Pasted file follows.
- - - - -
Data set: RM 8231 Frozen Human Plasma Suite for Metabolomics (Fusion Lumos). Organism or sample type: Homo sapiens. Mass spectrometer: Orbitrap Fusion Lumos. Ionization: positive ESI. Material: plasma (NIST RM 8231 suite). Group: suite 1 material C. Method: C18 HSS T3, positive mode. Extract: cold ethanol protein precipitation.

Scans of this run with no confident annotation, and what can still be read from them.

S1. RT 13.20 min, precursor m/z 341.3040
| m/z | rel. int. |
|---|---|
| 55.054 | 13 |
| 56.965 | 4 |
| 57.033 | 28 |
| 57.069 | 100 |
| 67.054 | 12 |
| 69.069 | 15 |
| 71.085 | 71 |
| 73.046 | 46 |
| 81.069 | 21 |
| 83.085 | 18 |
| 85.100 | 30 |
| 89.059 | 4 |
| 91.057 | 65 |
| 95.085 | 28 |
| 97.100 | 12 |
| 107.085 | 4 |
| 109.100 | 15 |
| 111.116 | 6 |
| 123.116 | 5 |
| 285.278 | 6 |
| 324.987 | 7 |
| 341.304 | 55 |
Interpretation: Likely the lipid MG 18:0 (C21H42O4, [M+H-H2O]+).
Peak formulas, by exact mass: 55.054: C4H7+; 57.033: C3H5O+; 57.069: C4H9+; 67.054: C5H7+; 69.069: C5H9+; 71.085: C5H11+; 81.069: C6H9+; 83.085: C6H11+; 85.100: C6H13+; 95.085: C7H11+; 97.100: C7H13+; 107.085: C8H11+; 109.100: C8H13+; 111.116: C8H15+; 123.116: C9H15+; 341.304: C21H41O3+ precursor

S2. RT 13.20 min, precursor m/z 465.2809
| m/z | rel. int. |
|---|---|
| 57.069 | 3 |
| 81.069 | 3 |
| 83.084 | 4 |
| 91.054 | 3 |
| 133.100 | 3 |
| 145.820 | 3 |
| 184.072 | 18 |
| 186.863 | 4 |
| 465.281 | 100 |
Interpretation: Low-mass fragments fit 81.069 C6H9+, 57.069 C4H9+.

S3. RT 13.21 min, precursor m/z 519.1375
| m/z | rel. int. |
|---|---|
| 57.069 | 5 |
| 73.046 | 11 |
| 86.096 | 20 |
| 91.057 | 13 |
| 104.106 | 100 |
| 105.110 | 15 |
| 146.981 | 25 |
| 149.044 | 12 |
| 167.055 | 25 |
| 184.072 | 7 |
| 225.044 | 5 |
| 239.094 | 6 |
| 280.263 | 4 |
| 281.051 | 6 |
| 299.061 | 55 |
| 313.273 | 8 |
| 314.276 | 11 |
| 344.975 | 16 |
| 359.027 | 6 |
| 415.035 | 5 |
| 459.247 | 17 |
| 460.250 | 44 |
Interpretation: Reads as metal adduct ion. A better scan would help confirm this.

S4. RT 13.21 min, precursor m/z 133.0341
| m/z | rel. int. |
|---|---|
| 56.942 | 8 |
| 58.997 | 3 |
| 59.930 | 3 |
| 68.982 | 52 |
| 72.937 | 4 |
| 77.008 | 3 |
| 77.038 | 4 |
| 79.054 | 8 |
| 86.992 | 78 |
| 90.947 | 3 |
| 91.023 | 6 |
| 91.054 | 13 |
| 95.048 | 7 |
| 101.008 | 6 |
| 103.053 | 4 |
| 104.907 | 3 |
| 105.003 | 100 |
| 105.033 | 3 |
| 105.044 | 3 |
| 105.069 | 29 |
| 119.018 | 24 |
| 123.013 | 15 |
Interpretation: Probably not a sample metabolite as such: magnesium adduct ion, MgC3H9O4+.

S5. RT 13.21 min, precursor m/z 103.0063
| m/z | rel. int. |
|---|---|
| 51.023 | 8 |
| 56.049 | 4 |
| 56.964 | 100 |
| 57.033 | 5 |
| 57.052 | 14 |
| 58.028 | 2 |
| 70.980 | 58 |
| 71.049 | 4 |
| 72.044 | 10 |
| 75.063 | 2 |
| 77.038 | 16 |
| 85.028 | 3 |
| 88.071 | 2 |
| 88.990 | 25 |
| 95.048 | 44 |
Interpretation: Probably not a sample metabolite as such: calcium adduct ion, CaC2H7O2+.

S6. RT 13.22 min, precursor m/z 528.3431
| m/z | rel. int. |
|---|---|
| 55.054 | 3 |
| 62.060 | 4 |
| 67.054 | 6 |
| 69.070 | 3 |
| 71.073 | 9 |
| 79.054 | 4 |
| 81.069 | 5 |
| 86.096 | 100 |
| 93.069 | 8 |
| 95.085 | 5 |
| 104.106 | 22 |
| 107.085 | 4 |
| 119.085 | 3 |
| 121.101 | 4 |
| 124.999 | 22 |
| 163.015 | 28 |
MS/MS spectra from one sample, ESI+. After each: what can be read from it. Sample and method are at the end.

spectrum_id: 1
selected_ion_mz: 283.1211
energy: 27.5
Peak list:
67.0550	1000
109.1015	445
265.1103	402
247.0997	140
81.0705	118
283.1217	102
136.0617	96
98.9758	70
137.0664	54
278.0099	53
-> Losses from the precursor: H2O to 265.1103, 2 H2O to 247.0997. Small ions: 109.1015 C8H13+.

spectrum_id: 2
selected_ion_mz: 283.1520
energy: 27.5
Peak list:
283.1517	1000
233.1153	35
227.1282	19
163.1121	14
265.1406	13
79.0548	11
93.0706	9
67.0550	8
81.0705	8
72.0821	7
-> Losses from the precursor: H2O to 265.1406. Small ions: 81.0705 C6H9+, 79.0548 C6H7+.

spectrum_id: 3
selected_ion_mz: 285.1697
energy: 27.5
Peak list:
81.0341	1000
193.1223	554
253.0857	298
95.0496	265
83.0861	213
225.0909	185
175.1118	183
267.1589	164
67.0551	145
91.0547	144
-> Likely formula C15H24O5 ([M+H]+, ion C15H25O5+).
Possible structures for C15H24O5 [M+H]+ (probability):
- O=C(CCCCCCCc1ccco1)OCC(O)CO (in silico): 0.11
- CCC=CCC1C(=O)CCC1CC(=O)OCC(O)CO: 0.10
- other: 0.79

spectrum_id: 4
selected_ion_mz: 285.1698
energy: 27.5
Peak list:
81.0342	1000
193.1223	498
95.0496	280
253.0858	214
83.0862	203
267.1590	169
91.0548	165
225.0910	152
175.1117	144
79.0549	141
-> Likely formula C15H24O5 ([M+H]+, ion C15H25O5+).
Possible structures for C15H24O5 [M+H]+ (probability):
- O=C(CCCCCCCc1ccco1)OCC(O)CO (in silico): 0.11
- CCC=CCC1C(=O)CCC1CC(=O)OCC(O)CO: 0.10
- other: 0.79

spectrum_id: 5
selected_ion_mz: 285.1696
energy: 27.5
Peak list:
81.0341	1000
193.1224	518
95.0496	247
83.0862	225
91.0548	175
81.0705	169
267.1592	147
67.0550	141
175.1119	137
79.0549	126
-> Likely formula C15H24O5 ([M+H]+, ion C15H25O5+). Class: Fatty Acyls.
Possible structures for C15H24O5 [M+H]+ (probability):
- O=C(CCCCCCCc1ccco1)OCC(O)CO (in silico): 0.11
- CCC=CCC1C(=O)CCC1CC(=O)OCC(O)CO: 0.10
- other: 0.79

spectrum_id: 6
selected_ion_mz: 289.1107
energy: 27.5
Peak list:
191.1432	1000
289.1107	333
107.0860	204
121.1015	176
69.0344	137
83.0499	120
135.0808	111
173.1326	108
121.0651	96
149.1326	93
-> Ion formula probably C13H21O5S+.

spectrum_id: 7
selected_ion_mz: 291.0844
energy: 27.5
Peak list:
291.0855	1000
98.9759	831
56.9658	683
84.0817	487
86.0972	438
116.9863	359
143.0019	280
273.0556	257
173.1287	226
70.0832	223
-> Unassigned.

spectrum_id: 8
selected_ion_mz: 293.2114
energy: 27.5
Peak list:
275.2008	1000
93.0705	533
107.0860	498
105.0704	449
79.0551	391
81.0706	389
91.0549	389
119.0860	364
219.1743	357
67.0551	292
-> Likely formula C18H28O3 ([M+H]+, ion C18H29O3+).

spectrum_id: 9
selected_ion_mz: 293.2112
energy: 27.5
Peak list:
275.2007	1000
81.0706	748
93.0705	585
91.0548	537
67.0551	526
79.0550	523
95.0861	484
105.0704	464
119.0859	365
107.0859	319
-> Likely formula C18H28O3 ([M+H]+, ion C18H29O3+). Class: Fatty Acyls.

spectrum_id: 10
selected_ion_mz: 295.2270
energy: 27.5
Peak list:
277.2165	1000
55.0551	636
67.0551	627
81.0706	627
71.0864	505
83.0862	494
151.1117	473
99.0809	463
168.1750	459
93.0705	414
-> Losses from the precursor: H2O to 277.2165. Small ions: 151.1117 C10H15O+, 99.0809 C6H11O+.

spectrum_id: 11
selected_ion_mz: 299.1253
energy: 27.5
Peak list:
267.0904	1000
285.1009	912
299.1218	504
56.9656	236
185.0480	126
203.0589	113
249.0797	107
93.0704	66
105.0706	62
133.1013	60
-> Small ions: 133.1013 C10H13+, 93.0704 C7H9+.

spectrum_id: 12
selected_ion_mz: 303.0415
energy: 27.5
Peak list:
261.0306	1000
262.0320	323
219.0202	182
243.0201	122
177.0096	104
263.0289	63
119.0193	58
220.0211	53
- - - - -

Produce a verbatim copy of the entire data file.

Data set: RM 8231 Frozen Human Plasma Suite for Metabolomics (Fusion Lumos). Organism or sample type: Homo sapiens. Mass spectrometer: Orbitrap Fusion Lumos. Ionization: positive ESI. Material: plasma (NIST RM 8231 suite). Group: suite 1 material C. Method: C18 HSS T3, positive mode. Extract: cold ethanol protein precipitation.

Scans of this run with no confident annotation, and what can still be read from them.

S1. RT 13.20 min, precursor m/z 341.3040
| m/z | rel. int. |
|---|---|
| 55.054 | 13 |
| 56.965 | 4 |
| 57.033 | 28 |
| 57.069 | 100 |
| 67.054 | 12 |
| 69.069 | 15 |
| 71.085 | 71 |
| 73.046 | 46 |
| 81.069 | 21 |
| 83.085 | 18 |
| 85.100 | 30 |
| 89.059 | 4 |
| 91.057 | 65 |
| 95.085 | 28 |
| 97.100 | 12 |
| 107.085 | 4 |
| 109.100 | 15 |
| 111.116 | 6 |
| 123.116 | 5 |
| 285.278 | 6 |
| 324.987 | 7 |
| 341.304 | 55 |
Interpretation: Likely the lipid MG 18:0 (C21H42O4, [M+H-H2O]+).
Peak formulas, by exact mass: 55.054: C4H7+; 57.033: C3H5O+; 57.069: C4H9+; 67.054: C5H7+; 69.069: C5H9+; 71.085: C5H11+; 81.069: C6H9+; 83.085: C6H11+; 85.100: C6H13+; 95.085: C7H11+; 97.100: C7H13+; 107.085: C8H11+; 109.100: C8H13+; 111.116: C8H15+; 123.116: C9H15+; 341.304: C21H41O3+ precursor

S2. RT 13.20 min, precursor m/z 465.2809
| m/z | rel. int. |
|---|---|
| 57.069 | 3 |
| 81.069 | 3 |
| 83.084 | 4 |
| 91.054 | 3 |
| 133.100 | 3 |
| 145.820 | 3 |
| 184.072 | 18 |
| 186.863 | 4 |
| 465.281 | 100 |
Interpretation: Low-mass fragments fit 81.069 C6H9+, 57.069 C4H9+.

S3. RT 13.21 min, precursor m/z 519.1375
| m/z | rel. int. |
|---|---|
| 57.069 | 5 |
| 73.046 | 11 |
| 86.096 | 20 |
| 91.057 | 13 |
| 104.106 | 100 |
| 105.110 | 15 |
| 146.981 | 25 |
| 149.044 | 12 |
| 167.055 | 25 |
| 184.072 | 7 |
| 225.044 | 5 |
| 239.094 | 6 |
| 280.263 | 4 |
| 281.051 | 6 |
| 299.061 | 55 |
| 313.273 | 8 |
| 314.276 | 11 |
| 344.975 | 16 |
| 359.027 | 6 |
| 415.035 | 5 |
| 459.247 | 17 |
| 460.250 | 44 |
Interpretation: Reads as metal adduct ion. A better scan would help confirm this.

S4. RT 13.21 min, precursor m/z 133.0341
| m/z | rel. int. |
|---|---|
| 56.942 | 8 |
| 58.997 | 3 |
| 59.930 | 3 |
| 68.982 | 52 |
| 72.937 | 4 |
| 77.008 | 3 |
| 77.038 | 4 |
| 79.054 | 8 |
| 86.992 | 78 |
| 90.947 | 3 |
| 91.023 | 6 |
| 91.054 | 13 |
| 95.048 | 7 |
| 101.008 | 6 |
| 103.053 | 4 |
| 104.907 | 3 |
| 105.003 | 100 |
| 105.033 | 3 |
| 105.044 | 3 |
| 105.069 | 29 |
| 119.018 | 24 |
| 123.013 | 15 |
Interpretation: Probably not a sample metabolite as such: magnesium adduct ion, MgC3H9O4+.

S5. RT 13.21 min, precursor m/z 103.0063
| m/z | rel. int. |
|---|---|
| 51.023 | 8 |
| 56.049 | 4 |
| 56.964 | 100 |
| 57.033 | 5 |
| 57.052 | 14 |
| 58.028 | 2 |
| 70.980 | 58 |
| 71.049 | 4 |
| 72.044 | 10 |
| 75.063 | 2 |
| 77.038 | 16 |
| 85.028 | 3 |
| 88.071 | 2 |
| 88.990 | 25 |
| 95.048 | 44 |
Interpretation: Probably not a sample metabolite as such: calcium adduct ion, CaC2H7O2+.

S6. RT 13.22 min, precursor m/z 528.3431
| m/z | rel. int. |
|---|---|
| 55.054 | 3 |
| 62.060 | 4 |
| 67.054 | 6 |
| 69.070 | 3 |
| 71.073 | 9 |
| 79.054 | 4 |
| 81.069 | 5 |
| 86.096 | 100 |
| 93.069 | 8 |
| 95.085 | 5 |
| 104.106 | 22 |
| 107.085 | 4 |
| 119.085 | 3 |
| 121.101 | 4 |
| 124.999 | 22 |
| 163.015 | 28 |
MS/MS spectra from one sample, ESI+. After each: what can be read from it. Sample and method are at the end.

spectrum_id: 1
selected_ion_mz: 283.1211
energy: 27.5
Peak list:
67.0550	1000
109.1015	445
265.1103	402
247.0997	140
81.0705	118
283.1217	102
136.0617	96
98.9758	70
137.0664	54
278.0099	53
-> Losses from the precursor: H2O to 265.1103, 2 H2O to 247.0997. Small ions: 109.1015 C8H13+.

spectrum_id: 2
selected_ion_mz: 283.1520
energy: 27.5
Peak list:
283.1517	1000
233.1153	35
227.1282	19
163.1121	14
265.1406	13
79.0548	11
93.0706	9
67.0550	8
81.0705	8
72.0821	7
-> Losses from the precursor: H2O to 265.1406. Small ions: 81.0705 C6H9+, 79.0548 C6H7+.

spectrum_id: 3
selected_ion_mz: 285.1697
energy: 27.5
Peak list:
81.0341	1000
193.1223	554
253.0857	298
95.0496	265
83.0861	213
225.0909	185
175.1118	183
267.1589	164
67.0551	145
91.0547	144
-> Likely formula C15H24O5 ([M+H]+, ion C15H25O5+).
Possible structures for C15H24O5 [M+H]+ (probability):
- O=C(CCCCCCCc1ccco1)OCC(O)CO (in silico): 0.11
- CCC=CCC1C(=O)CCC1CC(=O)OCC(O)CO: 0.10
- other: 0.79

spectrum_id: 4
selected_ion_mz: 285.1698
energy: 27.5
Peak list:
81.0342	1000
193.1223	498
95.0496	280
253.0858	214
83.0862	203
267.1590	169
91.0548	165
225.0910	152
175.1117	144
79.0549	141
-> Likely formula C15H24O5 ([M+H]+, ion C15H25O5+).
Possible structures for C15H24O5 [M+H]+ (probability):
- O=C(CCCCCCCc1ccco1)OCC(O)CO (in silico): 0.11
- CCC=CCC1C(=O)CCC1CC(=O)OCC(O)CO: 0.10
- other: 0.79

spectrum_id: 5
selected_ion_mz: 285.1696
energy: 27.5
Peak list:
81.0341	1000
193.1224	518
95.0496	247
83.0862	225
91.0548	175
81.0705	169
267.1592	147
67.0550	141
175.1119	137
79.0549	126
-> Likely formula C15H24O5 ([M+H]+, ion C15H25O5+). Class: Fatty Acyls.
Possible structures for C15H24O5 [M+H]+ (probability):
- O=C(CCCCCCCc1ccco1)OCC(O)CO (in silico): 0.11
- CCC=CCC1C(=O)CCC1CC(=O)OCC(O)CO: 0.10
- other: 0.79

spectrum_id: 6
selected_ion_mz: 289.1107
energy: 27.5
Peak list:
191.1432	1000
289.1107	333
107.0860	204
121.1015	176
69.0344	137
83.0499	120
135.0808	111
173.1326	108
121.0651	96
149.1326	93
-> Ion formula probably C13H21O5S+.

spectrum_id: 7
selected_ion_mz: 291.0844
energy: 27.5
Peak list:
291.0855	1000
98.9759	831
56.9658	683
84.0817	487
86.0972	438
116.9863	359
143.0019	280
273.0556	257
173.1287	226
70.0832	223
-> Unassigned.

spectrum_id: 8
selected_ion_mz: 293.2114
energy: 27.5
Peak list:
275.2008	1000
93.0705	533
107.0860	498
105.0704	449
79.0551	391
81.0706	389
91.0549	389
119.0860	364
219.1743	357
67.0551	292
-> Likely formula C18H28O3 ([M+H]+, ion C18H29O3+).

spectrum_id: 9
selected_ion_mz: 293.2112
energy: 27.5
Peak list:
275.2007	1000
81.0706	748
93.0705	585
91.0548	537
67.0551	526
79.0550	523
95.0861	484
105.0704	464
119.0859	365
107.0859	319
-> Likely formula C18H28O3 ([M+H]+, ion C18H29O3+). Class: Fatty Acyls.

spectrum_id: 10
selected_ion_mz: 295.2270
energy: 27.5
Peak list:
277.2165	1000
55.0551	636
67.0551	627
81.0706	627
71.0864	505
83.0862	494
151.1117	473
99.0809	463
168.1750	459
93.0705	414
-> Losses from the precursor: H2O to 277.2165. Small ions: 151.1117 C10H15O+, 99.0809 C6H11O+.

spectrum_id: 11
selected_ion_mz: 299.1253
energy: 27.5
Peak list:
267.0904	1000
285.1009	912
299.1218	504
56.9656	236
185.0480	126
203.0589	113
249.0797	107
93.0704	66
105.0706	62
133.1013	60
-> Small ions: 133.1013 C10H13+, 93.0704 C7H9+.

spectrum_id: 12
selected_ion_mz: 303.0415
energy: 27.5
Peak list:
261.0306	1000
262.0320	323
219.0202	182
243.0201	122
177.0096	104
263.0289	63
119.0193	58
220.0211	53